S. Korea, U.S. struggle to bridge differences in final FTA talks

Posted on : 2007-03-27 09:21 KST Modified on : 2019-10-19 20:29 KST

With a crucial deadline only six days away, top South Korean and U.S. negotiators struggled on Monday to narrow differences over agricultural and other key pending issues in their make-or-break free trade agreement talks.

"It's not easy to bridge differences," South Korea's chief negotiator Kim Jong-hoon told reporters after the first day of the talks. "We'll try to balance the interests of both sides but the prospects are not clear."

The 10-month-long negotiations between Seoul and Washington to forge a bilateral free trade agreement have down to the wire, with both sides still upbeat about the possibility of striking a deal by this weekend.

The goal is to take advantage of U.S. President George W. Bush's "fast-track" trade promotion authority which expires on July 1. That authority binds U.S. officials to submit a deal by April 2 for a mandatory 90-day congressional review for a simple yes-or-no vote without amendments.

Friday (Washington time), or Saturday morning (Seoul time) is the last working day before the April 2 deadline. South Korean officials said this week's negotiations will continue up to the U.S.-set deadline.

Kim said South Korea would never hastily sign a deal with the U.S. just to meet the end-of-March deadline.

"We'll take a resolute stand when the proposed deal falls short of our expectations or a situation arises for us to be forced into opening our rice market," he said, reiterating that rice, the Korean staple food, is a deal breaker.

This week's closed-door negotiations are led by ministerial-level officials, South Korean Trade Minister Kim Hyun-chong and Deputy U.S. Trade Representative Karan Bhatia.

Their mission is to make a "package deal" on those outstanding issues, which both sides said include automobiles, agricultural products, anti-dumping remedies and pharmaceuticals.

Despite the complexity of those pending issues, the sides are optimistic that a deal can be reached in time.

"We had meetings with pretty much nonstop since this morning ...

I think it's fair to say both sides are really working hard," Bhatia told reporters in a brief photo session. He declined to elaborate.

For the United States, South Korea is its only partner with which it can expect to forge a free trade pact before Bush's trade promotion authority expires. Ongoing U.S.-Malaysia FTA talks will not meet the deadline.

"I think Korea and the U.S. can conclude the negotiations as long as their top leaders have the political will for an FTA," Lee Sook-jong, a sociology professor at Sungkyunkwan University in Seoul, said in an e-mail interview. "If negotiations fail, it would damage the Korea-U.S. relations and the cost will be greater for Korea than for the U.S."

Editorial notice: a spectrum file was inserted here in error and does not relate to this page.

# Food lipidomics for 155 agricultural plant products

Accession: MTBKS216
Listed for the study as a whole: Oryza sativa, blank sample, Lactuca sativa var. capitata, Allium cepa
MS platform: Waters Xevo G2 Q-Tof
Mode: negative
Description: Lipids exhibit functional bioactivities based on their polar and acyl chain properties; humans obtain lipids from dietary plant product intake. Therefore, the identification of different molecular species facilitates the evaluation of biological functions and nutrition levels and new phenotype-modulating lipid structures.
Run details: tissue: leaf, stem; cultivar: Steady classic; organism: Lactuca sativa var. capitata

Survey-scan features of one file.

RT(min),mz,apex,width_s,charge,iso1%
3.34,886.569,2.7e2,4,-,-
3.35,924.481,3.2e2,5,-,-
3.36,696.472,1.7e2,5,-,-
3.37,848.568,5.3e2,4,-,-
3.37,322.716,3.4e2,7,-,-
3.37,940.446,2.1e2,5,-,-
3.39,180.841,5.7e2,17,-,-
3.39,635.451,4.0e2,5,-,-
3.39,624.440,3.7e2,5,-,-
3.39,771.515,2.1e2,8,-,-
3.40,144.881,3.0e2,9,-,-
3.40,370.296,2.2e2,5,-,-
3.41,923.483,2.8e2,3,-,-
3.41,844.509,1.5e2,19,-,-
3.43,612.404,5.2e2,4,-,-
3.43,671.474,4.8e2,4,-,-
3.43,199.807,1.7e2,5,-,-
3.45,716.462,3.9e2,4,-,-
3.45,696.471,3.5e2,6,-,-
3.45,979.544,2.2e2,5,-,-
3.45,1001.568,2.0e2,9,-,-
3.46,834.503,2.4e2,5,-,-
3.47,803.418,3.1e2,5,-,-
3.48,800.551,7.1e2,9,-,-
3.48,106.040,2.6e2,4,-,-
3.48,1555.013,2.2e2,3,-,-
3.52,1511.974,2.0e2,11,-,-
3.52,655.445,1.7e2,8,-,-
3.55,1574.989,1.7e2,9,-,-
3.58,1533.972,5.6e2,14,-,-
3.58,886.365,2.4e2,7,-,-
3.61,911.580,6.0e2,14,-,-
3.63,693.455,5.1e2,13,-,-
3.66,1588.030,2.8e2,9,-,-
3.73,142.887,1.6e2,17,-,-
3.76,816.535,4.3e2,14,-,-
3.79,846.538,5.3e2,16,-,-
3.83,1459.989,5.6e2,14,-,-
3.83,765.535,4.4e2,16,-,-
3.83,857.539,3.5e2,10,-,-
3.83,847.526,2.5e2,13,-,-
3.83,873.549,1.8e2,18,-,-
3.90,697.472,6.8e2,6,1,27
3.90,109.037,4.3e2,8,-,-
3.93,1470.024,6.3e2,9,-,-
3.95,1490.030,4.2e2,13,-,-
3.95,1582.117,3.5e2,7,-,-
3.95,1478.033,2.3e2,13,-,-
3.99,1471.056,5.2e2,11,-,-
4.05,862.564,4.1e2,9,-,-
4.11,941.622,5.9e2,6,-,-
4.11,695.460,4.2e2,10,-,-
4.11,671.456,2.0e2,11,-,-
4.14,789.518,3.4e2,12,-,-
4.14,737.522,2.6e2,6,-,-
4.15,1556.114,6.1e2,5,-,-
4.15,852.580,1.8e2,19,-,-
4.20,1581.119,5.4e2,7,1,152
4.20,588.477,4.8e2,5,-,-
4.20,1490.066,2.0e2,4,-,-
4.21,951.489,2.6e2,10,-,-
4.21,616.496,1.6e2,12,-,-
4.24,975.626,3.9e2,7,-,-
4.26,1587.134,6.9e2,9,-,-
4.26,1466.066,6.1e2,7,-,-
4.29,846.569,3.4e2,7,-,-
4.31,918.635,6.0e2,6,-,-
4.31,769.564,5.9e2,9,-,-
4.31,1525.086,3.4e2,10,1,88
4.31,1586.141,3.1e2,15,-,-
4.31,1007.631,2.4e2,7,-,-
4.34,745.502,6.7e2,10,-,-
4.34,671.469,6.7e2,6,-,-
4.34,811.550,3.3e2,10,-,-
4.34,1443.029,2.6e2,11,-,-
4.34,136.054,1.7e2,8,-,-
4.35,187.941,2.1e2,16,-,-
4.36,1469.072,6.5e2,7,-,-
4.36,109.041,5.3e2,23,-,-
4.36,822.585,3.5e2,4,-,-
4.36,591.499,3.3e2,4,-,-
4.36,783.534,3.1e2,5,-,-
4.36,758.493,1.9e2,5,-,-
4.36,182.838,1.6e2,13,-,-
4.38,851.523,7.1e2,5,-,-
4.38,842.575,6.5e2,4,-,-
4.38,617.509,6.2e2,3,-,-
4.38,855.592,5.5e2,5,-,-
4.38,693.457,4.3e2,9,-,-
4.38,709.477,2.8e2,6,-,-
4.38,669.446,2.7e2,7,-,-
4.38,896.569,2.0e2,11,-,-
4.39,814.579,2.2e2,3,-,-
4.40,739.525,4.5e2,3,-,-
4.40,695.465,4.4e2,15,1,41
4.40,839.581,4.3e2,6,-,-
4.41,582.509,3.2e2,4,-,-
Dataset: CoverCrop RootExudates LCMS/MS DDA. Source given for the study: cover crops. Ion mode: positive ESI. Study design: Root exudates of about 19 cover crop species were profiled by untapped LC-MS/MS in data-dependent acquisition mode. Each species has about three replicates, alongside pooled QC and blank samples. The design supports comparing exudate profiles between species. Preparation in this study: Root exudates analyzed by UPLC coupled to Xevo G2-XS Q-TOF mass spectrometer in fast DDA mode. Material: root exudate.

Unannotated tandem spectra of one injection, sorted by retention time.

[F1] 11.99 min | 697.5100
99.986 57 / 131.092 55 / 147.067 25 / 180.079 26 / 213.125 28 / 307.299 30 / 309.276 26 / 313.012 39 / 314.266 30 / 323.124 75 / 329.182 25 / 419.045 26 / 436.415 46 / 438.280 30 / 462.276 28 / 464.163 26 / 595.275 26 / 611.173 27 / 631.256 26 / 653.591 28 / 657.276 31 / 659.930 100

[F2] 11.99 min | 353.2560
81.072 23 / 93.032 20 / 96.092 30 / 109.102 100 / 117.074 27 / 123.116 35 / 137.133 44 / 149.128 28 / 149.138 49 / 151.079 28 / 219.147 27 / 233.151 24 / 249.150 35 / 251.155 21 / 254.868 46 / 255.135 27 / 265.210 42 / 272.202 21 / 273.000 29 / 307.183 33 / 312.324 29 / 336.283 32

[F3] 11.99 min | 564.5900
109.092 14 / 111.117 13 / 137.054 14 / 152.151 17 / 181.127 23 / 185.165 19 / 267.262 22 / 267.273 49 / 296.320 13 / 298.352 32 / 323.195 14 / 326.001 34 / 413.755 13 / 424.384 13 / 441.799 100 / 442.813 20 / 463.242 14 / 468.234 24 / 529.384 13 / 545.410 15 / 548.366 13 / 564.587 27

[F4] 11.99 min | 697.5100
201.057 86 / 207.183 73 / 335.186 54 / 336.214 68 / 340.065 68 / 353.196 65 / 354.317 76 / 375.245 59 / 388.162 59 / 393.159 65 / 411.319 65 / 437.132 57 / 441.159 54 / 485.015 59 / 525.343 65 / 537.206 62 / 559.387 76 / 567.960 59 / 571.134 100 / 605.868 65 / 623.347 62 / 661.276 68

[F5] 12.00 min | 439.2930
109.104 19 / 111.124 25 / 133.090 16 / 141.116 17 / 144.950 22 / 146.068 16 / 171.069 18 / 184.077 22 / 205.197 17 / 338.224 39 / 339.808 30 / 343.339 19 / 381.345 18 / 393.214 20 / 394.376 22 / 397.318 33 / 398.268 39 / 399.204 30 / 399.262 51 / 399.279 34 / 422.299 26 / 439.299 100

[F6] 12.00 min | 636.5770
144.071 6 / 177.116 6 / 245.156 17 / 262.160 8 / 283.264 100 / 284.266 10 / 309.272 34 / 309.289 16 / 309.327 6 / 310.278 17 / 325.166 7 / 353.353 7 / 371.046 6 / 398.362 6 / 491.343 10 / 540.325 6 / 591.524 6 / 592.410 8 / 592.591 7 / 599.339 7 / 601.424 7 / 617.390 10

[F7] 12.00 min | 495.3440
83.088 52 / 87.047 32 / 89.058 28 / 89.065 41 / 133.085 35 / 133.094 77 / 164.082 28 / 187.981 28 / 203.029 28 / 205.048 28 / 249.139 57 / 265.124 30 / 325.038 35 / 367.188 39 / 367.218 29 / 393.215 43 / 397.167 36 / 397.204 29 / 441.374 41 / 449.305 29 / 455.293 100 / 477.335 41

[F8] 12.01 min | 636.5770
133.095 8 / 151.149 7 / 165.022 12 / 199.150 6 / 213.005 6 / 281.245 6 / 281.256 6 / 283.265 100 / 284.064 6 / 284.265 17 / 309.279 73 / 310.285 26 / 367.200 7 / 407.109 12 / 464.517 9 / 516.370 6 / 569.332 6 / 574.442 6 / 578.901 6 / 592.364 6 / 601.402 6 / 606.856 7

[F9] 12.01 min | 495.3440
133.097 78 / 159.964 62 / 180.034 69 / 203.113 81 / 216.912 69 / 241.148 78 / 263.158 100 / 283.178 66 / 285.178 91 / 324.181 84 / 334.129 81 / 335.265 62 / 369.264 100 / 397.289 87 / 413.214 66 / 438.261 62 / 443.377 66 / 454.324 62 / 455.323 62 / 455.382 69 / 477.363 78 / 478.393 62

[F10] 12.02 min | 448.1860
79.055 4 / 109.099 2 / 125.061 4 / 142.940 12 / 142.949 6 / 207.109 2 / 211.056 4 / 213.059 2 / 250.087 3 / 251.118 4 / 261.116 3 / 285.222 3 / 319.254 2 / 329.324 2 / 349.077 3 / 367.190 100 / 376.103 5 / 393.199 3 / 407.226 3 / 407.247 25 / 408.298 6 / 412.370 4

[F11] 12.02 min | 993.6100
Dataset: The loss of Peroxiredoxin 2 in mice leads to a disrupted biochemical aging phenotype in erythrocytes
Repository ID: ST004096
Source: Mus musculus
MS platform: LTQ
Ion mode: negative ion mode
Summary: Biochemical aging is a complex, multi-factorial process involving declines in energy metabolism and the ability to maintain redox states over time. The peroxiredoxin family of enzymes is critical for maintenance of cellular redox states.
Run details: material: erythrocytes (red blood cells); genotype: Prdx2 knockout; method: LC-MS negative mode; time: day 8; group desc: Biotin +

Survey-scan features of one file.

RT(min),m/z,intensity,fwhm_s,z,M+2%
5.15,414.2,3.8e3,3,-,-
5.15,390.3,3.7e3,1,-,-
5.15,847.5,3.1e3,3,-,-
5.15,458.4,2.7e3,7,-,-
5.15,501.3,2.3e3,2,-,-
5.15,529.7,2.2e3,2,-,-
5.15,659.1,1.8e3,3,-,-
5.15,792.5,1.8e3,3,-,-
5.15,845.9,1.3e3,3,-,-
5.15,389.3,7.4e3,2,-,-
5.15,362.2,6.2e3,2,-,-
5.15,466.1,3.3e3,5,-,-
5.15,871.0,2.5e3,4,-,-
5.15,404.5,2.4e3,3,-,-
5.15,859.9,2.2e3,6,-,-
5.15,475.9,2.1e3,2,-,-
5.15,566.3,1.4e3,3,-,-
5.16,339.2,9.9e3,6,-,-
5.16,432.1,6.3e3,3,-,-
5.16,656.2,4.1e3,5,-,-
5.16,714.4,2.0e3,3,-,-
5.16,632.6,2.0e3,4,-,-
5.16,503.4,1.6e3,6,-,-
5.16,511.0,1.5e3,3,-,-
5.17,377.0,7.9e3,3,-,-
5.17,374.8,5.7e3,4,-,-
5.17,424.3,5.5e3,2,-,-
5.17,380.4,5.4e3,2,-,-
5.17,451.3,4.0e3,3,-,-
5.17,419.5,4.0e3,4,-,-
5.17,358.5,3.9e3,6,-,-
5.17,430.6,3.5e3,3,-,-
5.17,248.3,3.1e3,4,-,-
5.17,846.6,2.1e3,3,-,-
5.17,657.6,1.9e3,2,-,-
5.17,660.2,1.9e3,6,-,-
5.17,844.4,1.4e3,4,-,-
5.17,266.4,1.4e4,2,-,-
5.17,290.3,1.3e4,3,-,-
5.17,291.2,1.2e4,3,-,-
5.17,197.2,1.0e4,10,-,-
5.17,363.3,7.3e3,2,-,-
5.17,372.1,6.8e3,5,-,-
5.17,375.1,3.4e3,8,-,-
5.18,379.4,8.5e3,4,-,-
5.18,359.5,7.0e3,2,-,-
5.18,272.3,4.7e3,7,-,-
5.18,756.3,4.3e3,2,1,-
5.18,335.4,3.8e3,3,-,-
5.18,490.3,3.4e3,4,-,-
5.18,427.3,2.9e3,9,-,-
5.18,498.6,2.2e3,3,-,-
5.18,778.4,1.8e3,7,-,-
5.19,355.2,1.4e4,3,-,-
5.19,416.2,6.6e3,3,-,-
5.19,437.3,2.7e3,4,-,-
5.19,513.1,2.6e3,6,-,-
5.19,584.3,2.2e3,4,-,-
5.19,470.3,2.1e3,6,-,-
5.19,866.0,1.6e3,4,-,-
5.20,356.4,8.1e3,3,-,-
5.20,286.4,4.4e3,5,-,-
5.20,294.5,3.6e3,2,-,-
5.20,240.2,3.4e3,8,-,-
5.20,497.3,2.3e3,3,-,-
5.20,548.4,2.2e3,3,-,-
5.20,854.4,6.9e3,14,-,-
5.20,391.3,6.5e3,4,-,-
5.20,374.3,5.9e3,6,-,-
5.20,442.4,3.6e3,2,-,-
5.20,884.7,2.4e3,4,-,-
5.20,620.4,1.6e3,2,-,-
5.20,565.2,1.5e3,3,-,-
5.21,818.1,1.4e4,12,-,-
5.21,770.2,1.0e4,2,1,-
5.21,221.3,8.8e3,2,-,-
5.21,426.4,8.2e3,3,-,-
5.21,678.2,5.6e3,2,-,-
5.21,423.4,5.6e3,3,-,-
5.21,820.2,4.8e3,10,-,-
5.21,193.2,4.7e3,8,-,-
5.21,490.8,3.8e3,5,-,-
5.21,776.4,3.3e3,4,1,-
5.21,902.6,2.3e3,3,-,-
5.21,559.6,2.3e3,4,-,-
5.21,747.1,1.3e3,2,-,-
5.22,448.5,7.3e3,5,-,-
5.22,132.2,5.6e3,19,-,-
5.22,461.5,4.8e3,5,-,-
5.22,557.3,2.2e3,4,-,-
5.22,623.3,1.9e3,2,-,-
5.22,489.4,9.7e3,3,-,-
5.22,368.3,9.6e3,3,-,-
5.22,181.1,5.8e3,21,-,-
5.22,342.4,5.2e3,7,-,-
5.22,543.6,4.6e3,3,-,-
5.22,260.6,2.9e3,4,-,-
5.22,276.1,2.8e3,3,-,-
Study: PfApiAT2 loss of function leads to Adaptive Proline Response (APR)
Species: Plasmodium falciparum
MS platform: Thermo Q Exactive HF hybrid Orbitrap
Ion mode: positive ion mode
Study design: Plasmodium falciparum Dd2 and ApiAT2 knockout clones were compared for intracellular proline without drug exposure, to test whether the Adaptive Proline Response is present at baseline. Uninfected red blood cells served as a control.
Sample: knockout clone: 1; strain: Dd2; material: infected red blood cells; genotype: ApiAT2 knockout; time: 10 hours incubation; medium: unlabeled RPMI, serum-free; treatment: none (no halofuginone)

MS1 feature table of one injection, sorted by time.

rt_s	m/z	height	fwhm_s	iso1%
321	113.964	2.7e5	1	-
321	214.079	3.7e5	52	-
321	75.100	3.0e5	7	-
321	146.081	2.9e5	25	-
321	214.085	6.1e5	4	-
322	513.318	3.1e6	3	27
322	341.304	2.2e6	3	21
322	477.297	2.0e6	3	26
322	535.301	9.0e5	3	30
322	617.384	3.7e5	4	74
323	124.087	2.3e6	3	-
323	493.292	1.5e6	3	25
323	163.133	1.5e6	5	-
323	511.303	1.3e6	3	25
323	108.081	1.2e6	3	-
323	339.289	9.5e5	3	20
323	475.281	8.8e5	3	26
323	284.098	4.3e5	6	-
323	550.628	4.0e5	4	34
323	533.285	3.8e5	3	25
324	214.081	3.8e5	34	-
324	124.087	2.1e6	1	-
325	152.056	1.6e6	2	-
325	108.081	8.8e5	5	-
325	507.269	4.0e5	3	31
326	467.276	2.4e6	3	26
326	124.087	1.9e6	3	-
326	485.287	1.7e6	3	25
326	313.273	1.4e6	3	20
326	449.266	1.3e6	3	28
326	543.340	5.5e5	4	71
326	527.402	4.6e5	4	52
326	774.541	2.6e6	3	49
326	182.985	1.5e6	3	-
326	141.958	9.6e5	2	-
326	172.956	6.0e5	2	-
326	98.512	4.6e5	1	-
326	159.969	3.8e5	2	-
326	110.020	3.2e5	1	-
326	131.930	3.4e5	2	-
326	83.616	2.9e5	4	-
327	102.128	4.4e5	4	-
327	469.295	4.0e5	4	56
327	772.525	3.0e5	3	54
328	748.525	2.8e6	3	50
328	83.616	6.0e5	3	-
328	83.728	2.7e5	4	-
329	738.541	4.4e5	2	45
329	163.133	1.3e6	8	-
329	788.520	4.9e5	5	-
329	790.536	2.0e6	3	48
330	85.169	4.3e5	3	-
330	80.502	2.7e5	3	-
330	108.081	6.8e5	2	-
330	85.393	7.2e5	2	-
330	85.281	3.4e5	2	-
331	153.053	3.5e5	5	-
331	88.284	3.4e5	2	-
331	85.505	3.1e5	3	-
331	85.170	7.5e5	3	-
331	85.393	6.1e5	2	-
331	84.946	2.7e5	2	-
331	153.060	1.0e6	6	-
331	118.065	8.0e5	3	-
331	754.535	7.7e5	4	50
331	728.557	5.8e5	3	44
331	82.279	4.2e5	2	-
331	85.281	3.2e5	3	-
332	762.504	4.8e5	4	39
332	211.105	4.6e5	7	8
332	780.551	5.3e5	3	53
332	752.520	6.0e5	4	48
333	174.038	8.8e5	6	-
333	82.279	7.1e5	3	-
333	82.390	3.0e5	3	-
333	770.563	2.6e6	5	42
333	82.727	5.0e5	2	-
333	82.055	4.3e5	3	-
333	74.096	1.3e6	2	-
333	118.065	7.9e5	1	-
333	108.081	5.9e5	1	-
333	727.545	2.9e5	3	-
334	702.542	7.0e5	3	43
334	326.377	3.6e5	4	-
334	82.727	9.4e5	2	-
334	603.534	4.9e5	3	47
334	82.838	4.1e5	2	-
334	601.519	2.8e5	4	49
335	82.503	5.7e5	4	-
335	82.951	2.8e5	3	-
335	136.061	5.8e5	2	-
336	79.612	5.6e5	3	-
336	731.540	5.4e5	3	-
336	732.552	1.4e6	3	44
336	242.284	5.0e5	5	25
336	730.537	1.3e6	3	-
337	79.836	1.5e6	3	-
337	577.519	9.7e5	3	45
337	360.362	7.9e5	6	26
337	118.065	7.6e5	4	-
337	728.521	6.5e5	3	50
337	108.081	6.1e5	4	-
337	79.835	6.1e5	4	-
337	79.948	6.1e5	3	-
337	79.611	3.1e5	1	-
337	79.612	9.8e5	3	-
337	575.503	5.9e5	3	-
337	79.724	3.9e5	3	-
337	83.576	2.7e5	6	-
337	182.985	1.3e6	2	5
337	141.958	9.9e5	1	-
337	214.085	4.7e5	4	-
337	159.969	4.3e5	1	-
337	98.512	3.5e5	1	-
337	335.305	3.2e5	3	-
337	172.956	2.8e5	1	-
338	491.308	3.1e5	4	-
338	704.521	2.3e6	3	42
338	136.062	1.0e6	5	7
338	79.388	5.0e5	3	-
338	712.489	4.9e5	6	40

The stakes are high. Some studies show that if a South Korea-U.S. deal is struck, it would boost bilateral trade by about 20 percent. Two-way trade reached US$74 billion last year.

For the U.S., a deal with South Korea would be its biggest since it launched the North American FTA with Mexico and Canada in 1994.

Out of a total of 17 categories under review, South Korea and the U.S. have so far closed three chapters -- competition, customs and government procurement -- and are "very close" to agreement on eight other areas, including financial services, labor and environment, both sides said.

The proposed FTA with the U.S. is unpopular among many South Koreans, especially farmers and factory workers who fear losing jobs in the face of cheap U.S. farm goods and high-tech industrial products.

It also poses a huge political risk for President Roh Moo-hyun struggling to shore up sagging public support ahead of December's presidential election.

Roh reconfirmed his support for an FTA with the U.S. in a meeting with farm leaders last week, according to a statement posted on the Website of his presidential office, Cheong Wa Dae.

"I've decided to move on with the Korea-U.S. FTA ... because I honestly believe that I am the only president who would do things that might hurt himself politically," Roh said in the statement, adding that his government plans to "extend assistance and post-FTA measures with determination."

Another big obstacle is a trade row over U.S. beef imports to South Korea. Although the issue isn't technically part of free trade negotiations, U.S. officials warn that their lawmakers won't approve a deal unless the beef issue is amicably resolved.

Seoul had banned U.S. beef imports for three years because of a mad cow disease scare. After agreeing to buy only boneless U.S. beef last year, it turned back three shipments totaling 22.3 tons after bone chips were found in them.

Before the 2003 import ban, South Korea was the U.S.'s third largest beef market, with annual purchases reaching $850 million.

Outside the meeting site, about two dozen protesters held a peaceful rally against what they called the "backroom" bargaining.

"Stop the secret FTA bargaining," Oh Jong-yeol, the group leader, said in a statement.

On Sunday, about 10,000 South Korean farmers, workers and supporters rallied and marched in downtown Seoul, asking their government to stop the FTA talks. There were no reports of arrests or injuries.

Opponents said they will continue protests throughout this week's Seoul talks.
Seoul, March 26 (Yonhap News)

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